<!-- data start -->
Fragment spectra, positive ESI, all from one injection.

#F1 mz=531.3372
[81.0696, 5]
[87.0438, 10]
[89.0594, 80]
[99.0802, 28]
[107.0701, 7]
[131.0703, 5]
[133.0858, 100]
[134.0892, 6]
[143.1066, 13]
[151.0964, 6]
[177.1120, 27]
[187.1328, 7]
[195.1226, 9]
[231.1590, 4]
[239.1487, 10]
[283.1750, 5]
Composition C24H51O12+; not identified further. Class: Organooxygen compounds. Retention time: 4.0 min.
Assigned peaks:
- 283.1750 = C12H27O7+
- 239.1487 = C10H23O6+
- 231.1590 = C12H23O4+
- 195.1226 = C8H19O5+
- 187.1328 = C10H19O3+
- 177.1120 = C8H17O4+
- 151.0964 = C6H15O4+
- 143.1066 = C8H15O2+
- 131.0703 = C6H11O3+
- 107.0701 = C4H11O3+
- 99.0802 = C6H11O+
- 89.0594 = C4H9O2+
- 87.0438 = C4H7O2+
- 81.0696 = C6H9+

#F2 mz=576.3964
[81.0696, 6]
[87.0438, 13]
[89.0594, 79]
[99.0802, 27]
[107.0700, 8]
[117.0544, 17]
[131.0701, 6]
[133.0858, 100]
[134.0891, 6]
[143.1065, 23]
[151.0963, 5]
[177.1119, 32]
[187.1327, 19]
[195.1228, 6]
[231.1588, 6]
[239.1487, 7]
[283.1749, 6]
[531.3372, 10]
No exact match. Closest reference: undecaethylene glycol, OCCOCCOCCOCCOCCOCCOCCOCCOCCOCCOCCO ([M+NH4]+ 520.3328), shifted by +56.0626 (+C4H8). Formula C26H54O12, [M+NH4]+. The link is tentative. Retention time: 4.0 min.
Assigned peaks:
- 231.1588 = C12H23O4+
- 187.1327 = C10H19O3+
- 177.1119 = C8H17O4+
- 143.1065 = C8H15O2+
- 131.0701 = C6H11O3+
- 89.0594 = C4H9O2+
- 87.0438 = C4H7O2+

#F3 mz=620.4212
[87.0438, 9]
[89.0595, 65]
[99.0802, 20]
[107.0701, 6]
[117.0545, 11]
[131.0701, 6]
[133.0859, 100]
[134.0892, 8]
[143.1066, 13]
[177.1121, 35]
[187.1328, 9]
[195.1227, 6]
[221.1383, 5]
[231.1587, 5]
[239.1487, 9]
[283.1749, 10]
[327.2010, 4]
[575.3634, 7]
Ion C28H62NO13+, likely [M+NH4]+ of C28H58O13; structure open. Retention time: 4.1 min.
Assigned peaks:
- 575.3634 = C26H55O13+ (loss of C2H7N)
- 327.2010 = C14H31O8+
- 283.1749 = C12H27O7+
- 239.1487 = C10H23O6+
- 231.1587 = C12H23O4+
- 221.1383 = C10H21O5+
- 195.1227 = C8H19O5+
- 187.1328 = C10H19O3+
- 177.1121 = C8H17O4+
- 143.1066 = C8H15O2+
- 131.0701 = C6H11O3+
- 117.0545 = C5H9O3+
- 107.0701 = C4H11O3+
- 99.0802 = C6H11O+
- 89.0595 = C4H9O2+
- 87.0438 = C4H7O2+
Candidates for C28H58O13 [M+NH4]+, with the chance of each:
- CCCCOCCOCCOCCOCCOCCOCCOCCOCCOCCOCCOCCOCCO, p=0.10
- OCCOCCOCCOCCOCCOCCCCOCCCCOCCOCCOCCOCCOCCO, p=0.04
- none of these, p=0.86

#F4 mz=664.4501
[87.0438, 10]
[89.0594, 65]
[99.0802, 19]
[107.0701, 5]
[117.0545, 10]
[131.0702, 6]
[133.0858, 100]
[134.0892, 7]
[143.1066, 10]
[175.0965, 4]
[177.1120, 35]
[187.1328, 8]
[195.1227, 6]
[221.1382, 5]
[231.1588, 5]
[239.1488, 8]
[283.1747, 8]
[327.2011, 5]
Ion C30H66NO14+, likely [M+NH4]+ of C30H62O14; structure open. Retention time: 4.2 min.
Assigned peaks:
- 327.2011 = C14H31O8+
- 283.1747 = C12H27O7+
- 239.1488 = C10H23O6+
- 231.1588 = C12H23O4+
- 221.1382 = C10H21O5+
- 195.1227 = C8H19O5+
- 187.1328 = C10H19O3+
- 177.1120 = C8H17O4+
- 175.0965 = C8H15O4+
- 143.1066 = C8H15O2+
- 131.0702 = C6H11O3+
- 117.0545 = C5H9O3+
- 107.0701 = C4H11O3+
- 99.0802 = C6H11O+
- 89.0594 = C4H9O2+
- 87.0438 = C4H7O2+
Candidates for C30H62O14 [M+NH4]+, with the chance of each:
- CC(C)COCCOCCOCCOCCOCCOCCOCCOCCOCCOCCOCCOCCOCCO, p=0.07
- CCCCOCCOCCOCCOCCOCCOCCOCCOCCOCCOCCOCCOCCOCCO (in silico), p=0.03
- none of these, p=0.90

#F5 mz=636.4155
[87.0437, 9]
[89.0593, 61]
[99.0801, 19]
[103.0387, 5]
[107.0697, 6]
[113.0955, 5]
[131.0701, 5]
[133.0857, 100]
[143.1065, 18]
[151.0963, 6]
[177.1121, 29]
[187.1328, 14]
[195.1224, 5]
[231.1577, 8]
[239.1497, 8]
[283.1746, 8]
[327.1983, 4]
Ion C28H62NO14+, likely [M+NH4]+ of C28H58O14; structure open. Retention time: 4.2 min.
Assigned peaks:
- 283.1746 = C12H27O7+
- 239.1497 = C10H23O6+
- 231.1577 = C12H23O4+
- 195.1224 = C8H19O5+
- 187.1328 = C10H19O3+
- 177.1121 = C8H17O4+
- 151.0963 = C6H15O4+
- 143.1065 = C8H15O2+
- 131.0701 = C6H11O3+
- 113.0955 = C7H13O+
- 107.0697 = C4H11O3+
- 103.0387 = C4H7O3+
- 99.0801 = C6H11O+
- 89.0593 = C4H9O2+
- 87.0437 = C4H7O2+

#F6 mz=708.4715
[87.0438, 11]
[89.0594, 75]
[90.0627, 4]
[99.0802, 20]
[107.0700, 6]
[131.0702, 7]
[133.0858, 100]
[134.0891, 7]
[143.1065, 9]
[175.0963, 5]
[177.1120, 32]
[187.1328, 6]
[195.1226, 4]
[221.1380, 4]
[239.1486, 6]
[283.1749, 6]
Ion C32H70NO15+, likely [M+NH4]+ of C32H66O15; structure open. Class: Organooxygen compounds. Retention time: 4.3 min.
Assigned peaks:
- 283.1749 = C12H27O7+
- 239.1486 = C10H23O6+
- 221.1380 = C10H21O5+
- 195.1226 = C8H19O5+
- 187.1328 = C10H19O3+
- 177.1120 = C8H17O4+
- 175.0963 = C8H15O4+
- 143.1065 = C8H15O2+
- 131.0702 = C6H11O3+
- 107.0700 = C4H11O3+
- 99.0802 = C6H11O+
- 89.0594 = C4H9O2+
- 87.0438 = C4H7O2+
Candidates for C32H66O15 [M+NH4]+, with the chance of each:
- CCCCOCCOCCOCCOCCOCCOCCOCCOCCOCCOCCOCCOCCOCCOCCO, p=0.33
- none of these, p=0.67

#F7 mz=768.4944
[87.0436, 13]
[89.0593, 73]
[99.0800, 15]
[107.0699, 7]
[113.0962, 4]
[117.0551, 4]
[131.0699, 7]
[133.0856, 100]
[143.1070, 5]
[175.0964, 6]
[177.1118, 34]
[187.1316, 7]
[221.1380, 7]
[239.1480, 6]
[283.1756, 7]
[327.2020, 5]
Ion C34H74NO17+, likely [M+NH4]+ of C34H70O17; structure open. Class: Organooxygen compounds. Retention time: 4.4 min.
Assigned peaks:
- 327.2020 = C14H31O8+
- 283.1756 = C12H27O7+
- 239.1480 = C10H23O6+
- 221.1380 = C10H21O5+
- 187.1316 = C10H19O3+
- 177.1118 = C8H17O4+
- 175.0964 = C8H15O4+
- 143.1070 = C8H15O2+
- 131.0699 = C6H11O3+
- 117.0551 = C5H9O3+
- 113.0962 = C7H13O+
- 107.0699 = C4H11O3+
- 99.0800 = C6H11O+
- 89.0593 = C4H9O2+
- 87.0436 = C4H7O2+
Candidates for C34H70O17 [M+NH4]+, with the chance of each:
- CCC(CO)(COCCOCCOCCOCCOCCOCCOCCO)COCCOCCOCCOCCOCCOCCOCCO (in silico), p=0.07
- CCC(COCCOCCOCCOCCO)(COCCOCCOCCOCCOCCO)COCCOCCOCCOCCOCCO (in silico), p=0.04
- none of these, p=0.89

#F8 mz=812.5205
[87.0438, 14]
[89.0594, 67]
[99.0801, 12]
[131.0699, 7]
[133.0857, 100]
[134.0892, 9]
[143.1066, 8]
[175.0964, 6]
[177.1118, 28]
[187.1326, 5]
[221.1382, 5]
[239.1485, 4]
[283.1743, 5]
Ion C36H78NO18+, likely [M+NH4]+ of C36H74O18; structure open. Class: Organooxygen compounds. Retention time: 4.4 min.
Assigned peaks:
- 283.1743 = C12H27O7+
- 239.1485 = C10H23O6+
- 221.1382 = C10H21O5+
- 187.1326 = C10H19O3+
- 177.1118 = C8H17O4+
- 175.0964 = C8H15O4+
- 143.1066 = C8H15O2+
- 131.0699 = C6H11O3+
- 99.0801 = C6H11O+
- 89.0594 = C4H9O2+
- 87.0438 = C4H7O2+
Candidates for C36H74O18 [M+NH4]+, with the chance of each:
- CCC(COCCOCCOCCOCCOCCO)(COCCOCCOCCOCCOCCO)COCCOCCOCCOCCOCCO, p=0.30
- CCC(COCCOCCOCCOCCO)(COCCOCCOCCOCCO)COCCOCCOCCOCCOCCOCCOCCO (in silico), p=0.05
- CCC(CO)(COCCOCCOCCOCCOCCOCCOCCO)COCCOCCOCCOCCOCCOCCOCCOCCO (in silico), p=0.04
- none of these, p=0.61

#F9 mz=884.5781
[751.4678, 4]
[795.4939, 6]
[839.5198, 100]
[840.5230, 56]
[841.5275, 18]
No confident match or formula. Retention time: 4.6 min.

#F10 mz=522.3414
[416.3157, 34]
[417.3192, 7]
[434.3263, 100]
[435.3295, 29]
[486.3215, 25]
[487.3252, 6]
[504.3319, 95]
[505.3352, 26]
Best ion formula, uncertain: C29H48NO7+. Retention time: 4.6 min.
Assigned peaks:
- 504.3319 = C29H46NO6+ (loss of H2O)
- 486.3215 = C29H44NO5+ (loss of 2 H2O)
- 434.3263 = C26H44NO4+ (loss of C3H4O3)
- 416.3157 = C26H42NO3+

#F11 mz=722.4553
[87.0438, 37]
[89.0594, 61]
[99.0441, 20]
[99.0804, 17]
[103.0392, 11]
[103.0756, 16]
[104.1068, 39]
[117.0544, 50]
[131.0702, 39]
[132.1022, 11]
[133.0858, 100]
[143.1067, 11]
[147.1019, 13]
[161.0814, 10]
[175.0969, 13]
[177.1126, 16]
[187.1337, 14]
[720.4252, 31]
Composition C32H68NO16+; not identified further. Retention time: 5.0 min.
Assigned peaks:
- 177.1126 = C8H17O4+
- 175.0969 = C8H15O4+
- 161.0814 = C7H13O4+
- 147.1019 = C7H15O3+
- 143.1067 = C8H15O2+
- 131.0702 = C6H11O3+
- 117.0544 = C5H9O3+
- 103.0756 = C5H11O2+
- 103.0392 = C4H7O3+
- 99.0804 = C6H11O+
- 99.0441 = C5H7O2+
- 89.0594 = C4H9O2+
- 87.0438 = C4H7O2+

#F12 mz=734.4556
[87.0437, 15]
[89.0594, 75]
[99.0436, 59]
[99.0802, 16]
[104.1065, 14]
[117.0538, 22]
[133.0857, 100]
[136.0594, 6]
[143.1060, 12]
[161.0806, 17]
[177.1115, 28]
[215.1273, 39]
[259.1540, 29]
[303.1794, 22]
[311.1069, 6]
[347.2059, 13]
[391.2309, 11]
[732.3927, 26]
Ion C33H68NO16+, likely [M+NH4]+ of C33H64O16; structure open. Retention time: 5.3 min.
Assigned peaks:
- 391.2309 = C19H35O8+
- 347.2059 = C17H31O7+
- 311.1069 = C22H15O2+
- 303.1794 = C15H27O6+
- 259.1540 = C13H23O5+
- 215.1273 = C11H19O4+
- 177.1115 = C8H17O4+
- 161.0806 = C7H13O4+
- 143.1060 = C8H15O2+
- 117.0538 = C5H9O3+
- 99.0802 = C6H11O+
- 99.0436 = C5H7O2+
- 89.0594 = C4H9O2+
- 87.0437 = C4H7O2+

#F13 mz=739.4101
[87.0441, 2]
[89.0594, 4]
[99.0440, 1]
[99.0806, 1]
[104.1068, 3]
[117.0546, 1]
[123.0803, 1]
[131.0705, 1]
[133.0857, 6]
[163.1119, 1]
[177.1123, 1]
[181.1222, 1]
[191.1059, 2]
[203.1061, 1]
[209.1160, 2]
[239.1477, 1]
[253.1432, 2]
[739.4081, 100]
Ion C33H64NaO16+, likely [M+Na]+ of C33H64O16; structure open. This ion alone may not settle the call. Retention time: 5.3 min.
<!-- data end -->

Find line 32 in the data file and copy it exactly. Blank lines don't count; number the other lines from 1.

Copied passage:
- 89.0594 = C4H9O2+